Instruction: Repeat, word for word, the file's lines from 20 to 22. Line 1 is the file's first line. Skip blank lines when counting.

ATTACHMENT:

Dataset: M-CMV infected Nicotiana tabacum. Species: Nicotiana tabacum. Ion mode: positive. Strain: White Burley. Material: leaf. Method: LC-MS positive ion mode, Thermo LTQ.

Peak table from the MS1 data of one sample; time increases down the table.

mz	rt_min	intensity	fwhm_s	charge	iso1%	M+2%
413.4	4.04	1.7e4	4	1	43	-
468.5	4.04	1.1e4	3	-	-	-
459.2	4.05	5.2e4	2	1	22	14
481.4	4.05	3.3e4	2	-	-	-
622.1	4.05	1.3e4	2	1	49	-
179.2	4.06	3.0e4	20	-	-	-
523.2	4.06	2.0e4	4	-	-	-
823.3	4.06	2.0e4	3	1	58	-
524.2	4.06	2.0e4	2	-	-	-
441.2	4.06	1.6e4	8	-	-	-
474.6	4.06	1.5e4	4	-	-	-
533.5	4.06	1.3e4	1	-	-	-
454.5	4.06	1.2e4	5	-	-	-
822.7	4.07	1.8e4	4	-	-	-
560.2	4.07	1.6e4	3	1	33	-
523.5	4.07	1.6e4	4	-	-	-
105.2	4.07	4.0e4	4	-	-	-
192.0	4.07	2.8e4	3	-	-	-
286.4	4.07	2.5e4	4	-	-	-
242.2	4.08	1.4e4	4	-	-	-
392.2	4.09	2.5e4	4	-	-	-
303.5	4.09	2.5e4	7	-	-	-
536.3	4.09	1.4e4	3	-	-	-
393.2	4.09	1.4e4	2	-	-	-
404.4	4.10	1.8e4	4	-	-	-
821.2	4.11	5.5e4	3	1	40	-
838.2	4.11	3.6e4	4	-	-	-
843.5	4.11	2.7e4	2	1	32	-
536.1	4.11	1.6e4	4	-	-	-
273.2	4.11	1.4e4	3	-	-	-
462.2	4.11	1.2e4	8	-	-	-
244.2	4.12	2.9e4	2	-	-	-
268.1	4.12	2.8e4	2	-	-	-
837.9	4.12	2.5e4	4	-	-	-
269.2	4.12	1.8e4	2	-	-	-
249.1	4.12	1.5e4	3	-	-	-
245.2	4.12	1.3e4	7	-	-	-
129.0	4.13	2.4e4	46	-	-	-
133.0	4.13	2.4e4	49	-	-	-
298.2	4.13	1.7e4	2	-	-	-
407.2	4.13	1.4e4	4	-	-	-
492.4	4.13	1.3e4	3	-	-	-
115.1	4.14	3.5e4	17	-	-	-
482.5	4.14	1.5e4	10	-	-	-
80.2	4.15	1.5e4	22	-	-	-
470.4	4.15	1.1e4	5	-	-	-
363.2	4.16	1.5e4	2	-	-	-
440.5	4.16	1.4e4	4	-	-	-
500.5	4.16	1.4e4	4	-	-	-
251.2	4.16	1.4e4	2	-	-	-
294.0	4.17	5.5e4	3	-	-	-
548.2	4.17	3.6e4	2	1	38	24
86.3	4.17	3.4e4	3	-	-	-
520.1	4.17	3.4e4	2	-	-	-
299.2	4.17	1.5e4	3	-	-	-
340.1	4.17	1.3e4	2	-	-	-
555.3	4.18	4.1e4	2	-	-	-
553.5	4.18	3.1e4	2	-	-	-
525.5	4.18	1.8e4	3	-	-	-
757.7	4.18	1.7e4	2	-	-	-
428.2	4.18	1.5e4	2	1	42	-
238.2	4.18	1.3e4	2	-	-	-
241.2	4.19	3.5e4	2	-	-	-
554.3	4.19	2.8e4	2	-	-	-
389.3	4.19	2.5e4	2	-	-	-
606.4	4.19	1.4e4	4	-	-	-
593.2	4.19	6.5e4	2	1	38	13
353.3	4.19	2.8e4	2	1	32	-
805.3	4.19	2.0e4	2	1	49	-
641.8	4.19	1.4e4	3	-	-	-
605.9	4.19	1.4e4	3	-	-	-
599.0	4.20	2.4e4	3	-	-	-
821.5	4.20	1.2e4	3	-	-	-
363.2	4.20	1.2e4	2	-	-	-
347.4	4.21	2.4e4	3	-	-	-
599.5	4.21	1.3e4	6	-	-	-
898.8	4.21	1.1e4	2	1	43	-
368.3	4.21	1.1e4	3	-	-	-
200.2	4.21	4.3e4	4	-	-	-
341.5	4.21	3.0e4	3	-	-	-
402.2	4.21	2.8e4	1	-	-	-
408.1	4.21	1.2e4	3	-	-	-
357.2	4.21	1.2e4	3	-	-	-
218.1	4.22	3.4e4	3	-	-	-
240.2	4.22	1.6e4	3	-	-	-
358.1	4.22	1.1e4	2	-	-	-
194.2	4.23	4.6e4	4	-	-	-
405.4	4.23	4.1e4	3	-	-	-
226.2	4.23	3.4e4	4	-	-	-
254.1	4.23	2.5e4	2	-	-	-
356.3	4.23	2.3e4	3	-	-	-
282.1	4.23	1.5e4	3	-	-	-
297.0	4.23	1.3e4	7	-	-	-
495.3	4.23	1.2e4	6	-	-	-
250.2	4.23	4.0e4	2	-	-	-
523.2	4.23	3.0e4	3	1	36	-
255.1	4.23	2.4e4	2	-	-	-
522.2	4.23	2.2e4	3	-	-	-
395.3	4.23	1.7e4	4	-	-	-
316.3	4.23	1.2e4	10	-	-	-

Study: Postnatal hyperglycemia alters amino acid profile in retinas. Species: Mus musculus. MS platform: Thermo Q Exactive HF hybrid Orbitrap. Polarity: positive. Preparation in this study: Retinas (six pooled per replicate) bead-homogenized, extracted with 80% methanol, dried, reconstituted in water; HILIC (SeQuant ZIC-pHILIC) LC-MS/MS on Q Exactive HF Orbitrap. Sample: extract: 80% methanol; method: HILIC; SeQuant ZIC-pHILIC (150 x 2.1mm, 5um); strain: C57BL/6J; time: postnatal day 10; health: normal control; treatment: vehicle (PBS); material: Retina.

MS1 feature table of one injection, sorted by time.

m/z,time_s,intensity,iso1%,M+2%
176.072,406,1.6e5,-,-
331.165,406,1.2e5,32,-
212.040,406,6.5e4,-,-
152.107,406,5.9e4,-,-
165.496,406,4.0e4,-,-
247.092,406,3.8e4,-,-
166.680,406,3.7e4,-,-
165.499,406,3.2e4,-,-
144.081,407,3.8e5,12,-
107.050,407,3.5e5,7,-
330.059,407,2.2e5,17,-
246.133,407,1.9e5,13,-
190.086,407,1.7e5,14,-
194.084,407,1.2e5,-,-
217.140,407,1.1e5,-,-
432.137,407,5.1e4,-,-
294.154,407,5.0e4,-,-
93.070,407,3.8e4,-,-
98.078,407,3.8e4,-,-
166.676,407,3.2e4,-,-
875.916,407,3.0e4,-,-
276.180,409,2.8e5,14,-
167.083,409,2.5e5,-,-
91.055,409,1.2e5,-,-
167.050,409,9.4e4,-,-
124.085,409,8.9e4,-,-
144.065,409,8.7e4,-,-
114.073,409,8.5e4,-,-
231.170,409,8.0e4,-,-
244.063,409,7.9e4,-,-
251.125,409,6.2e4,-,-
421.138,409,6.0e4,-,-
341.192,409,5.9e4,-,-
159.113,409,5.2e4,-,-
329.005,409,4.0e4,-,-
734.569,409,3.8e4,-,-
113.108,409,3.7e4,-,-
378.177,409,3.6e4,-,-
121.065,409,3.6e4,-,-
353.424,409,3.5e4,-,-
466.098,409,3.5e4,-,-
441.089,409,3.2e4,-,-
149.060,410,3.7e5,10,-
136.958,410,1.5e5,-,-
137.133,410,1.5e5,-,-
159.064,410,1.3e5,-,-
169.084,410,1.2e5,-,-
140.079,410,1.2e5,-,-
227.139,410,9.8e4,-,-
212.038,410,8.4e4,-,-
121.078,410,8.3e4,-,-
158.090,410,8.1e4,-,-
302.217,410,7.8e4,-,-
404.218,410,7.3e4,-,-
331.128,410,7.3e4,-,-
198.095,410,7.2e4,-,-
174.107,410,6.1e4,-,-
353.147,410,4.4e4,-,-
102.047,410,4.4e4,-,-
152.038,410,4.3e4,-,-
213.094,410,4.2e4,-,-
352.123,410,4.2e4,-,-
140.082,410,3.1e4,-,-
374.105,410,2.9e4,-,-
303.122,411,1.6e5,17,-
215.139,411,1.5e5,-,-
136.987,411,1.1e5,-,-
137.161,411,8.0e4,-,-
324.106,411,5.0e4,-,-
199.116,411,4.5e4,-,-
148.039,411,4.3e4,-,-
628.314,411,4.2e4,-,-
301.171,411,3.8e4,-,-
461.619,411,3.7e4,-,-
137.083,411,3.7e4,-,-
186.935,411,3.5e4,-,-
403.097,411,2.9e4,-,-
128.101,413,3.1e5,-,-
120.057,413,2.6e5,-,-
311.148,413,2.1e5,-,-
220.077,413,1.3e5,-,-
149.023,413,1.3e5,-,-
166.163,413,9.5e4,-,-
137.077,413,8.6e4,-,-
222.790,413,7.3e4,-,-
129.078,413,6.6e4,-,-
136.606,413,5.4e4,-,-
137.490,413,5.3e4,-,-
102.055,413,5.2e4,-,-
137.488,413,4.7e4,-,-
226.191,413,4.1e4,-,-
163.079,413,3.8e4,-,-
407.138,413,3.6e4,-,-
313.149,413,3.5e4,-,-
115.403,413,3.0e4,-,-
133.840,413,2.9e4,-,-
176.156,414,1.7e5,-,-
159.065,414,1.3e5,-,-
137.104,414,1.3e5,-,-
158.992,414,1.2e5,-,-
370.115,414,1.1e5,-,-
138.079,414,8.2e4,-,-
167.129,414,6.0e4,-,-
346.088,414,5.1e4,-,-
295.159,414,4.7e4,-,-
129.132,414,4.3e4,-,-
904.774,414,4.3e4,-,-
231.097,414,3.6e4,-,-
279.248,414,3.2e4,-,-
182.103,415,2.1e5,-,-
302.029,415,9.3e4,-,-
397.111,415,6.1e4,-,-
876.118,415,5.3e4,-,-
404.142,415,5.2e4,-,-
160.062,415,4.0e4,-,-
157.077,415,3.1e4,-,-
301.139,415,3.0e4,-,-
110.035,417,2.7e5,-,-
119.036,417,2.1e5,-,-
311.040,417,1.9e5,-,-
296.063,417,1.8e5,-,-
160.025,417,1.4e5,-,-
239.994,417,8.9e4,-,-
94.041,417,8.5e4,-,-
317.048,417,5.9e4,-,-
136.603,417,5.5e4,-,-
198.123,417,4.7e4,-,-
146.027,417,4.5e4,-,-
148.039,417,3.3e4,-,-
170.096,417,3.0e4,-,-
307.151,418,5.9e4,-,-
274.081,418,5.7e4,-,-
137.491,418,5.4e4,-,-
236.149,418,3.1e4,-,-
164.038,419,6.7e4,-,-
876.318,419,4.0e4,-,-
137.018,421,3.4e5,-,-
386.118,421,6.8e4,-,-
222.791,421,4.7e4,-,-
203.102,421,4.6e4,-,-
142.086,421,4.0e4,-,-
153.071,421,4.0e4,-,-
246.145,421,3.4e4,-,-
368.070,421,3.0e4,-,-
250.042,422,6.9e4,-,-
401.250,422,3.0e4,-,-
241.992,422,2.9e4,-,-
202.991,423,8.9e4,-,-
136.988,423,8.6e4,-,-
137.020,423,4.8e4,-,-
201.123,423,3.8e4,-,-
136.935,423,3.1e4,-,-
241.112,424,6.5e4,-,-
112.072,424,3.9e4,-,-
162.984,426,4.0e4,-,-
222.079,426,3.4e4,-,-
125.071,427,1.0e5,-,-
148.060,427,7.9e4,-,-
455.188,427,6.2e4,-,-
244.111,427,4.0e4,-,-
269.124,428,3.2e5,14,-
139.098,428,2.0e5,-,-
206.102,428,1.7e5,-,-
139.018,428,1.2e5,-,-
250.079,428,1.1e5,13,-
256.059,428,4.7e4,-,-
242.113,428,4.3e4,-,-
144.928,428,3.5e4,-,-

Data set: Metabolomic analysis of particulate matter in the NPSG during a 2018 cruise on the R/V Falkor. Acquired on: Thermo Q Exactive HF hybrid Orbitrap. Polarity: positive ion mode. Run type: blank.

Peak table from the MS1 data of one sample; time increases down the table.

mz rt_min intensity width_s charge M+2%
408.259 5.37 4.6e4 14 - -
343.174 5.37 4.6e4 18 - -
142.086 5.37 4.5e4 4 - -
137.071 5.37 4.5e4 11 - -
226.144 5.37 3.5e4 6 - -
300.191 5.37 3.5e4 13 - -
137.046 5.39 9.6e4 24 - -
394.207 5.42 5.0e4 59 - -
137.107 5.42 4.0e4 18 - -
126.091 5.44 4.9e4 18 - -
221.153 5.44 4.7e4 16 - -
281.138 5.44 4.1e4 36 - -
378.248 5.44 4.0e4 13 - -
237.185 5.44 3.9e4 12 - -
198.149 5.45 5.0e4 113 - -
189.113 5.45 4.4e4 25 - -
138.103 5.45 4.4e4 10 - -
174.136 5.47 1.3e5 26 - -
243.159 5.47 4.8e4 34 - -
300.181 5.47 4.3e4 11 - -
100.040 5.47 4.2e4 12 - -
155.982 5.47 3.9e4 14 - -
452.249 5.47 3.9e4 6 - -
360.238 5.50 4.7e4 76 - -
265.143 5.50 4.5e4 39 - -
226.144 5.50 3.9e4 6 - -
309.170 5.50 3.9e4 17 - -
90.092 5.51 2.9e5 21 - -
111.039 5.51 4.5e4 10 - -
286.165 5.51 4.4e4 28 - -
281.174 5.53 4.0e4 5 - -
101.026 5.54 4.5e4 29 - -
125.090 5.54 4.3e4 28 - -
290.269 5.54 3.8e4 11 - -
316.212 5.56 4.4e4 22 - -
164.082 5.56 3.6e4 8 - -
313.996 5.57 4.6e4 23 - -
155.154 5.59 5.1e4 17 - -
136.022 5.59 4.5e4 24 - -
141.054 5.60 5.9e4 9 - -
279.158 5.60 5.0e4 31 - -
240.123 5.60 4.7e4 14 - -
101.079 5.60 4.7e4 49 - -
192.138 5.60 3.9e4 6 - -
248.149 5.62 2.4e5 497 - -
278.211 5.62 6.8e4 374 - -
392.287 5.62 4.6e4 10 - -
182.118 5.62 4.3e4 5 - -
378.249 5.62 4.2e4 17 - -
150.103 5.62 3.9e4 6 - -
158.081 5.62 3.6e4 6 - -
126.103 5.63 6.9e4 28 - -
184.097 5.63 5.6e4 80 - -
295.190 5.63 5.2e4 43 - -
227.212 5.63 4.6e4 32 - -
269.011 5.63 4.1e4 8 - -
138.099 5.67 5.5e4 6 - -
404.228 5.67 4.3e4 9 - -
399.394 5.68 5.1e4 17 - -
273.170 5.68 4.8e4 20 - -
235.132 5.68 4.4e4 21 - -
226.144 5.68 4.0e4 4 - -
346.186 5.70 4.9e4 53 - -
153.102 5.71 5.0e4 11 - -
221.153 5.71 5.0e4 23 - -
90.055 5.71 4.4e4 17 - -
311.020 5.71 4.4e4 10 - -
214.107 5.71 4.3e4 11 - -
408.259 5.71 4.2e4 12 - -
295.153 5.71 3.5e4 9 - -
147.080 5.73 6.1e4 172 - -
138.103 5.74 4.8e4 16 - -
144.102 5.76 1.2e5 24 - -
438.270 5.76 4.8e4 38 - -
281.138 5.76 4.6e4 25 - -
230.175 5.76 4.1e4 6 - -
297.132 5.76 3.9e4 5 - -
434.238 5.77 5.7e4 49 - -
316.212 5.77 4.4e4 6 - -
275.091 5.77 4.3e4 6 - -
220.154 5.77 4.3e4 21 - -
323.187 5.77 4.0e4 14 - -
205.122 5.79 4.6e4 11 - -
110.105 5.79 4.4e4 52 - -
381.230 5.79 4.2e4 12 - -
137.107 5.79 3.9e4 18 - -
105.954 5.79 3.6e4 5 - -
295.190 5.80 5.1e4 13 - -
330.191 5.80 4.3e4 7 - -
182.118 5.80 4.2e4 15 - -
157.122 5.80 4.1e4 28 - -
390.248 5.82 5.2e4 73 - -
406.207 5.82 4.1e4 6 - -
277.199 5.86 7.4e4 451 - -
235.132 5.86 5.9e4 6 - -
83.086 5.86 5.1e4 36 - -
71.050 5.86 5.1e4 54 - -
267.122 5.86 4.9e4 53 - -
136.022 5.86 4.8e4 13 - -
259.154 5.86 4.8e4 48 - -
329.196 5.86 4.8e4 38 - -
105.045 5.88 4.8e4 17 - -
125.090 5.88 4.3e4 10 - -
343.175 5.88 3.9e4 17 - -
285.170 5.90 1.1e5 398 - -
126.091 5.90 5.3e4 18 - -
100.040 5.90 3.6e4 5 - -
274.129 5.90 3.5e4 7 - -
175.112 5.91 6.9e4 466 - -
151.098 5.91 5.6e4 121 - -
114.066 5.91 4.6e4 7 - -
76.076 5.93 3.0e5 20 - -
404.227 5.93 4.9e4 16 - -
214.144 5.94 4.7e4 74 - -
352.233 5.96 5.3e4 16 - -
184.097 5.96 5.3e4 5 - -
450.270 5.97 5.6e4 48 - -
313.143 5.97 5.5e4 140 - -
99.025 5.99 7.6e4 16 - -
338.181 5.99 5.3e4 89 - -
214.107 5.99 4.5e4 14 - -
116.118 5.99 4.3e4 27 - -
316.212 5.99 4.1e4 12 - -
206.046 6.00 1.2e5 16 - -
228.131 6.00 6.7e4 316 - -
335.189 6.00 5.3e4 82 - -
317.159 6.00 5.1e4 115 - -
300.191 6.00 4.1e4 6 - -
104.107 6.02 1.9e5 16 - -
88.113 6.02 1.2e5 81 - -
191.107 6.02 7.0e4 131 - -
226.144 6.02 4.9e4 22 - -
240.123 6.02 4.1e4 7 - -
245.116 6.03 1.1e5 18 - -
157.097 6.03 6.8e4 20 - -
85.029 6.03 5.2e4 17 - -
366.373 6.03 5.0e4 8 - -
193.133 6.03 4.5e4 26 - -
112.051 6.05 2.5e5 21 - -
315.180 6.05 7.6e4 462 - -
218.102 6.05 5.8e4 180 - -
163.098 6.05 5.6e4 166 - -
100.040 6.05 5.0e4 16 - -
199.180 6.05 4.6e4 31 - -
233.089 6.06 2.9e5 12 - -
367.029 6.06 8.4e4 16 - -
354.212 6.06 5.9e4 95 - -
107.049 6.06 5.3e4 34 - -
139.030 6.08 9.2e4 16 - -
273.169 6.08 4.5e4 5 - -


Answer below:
105.2	4.07	4.0e4	4	-	-	-
192.0	4.07	2.8e4	3	-	-	-
286.4	4.07	2.5e4	4	-	-	-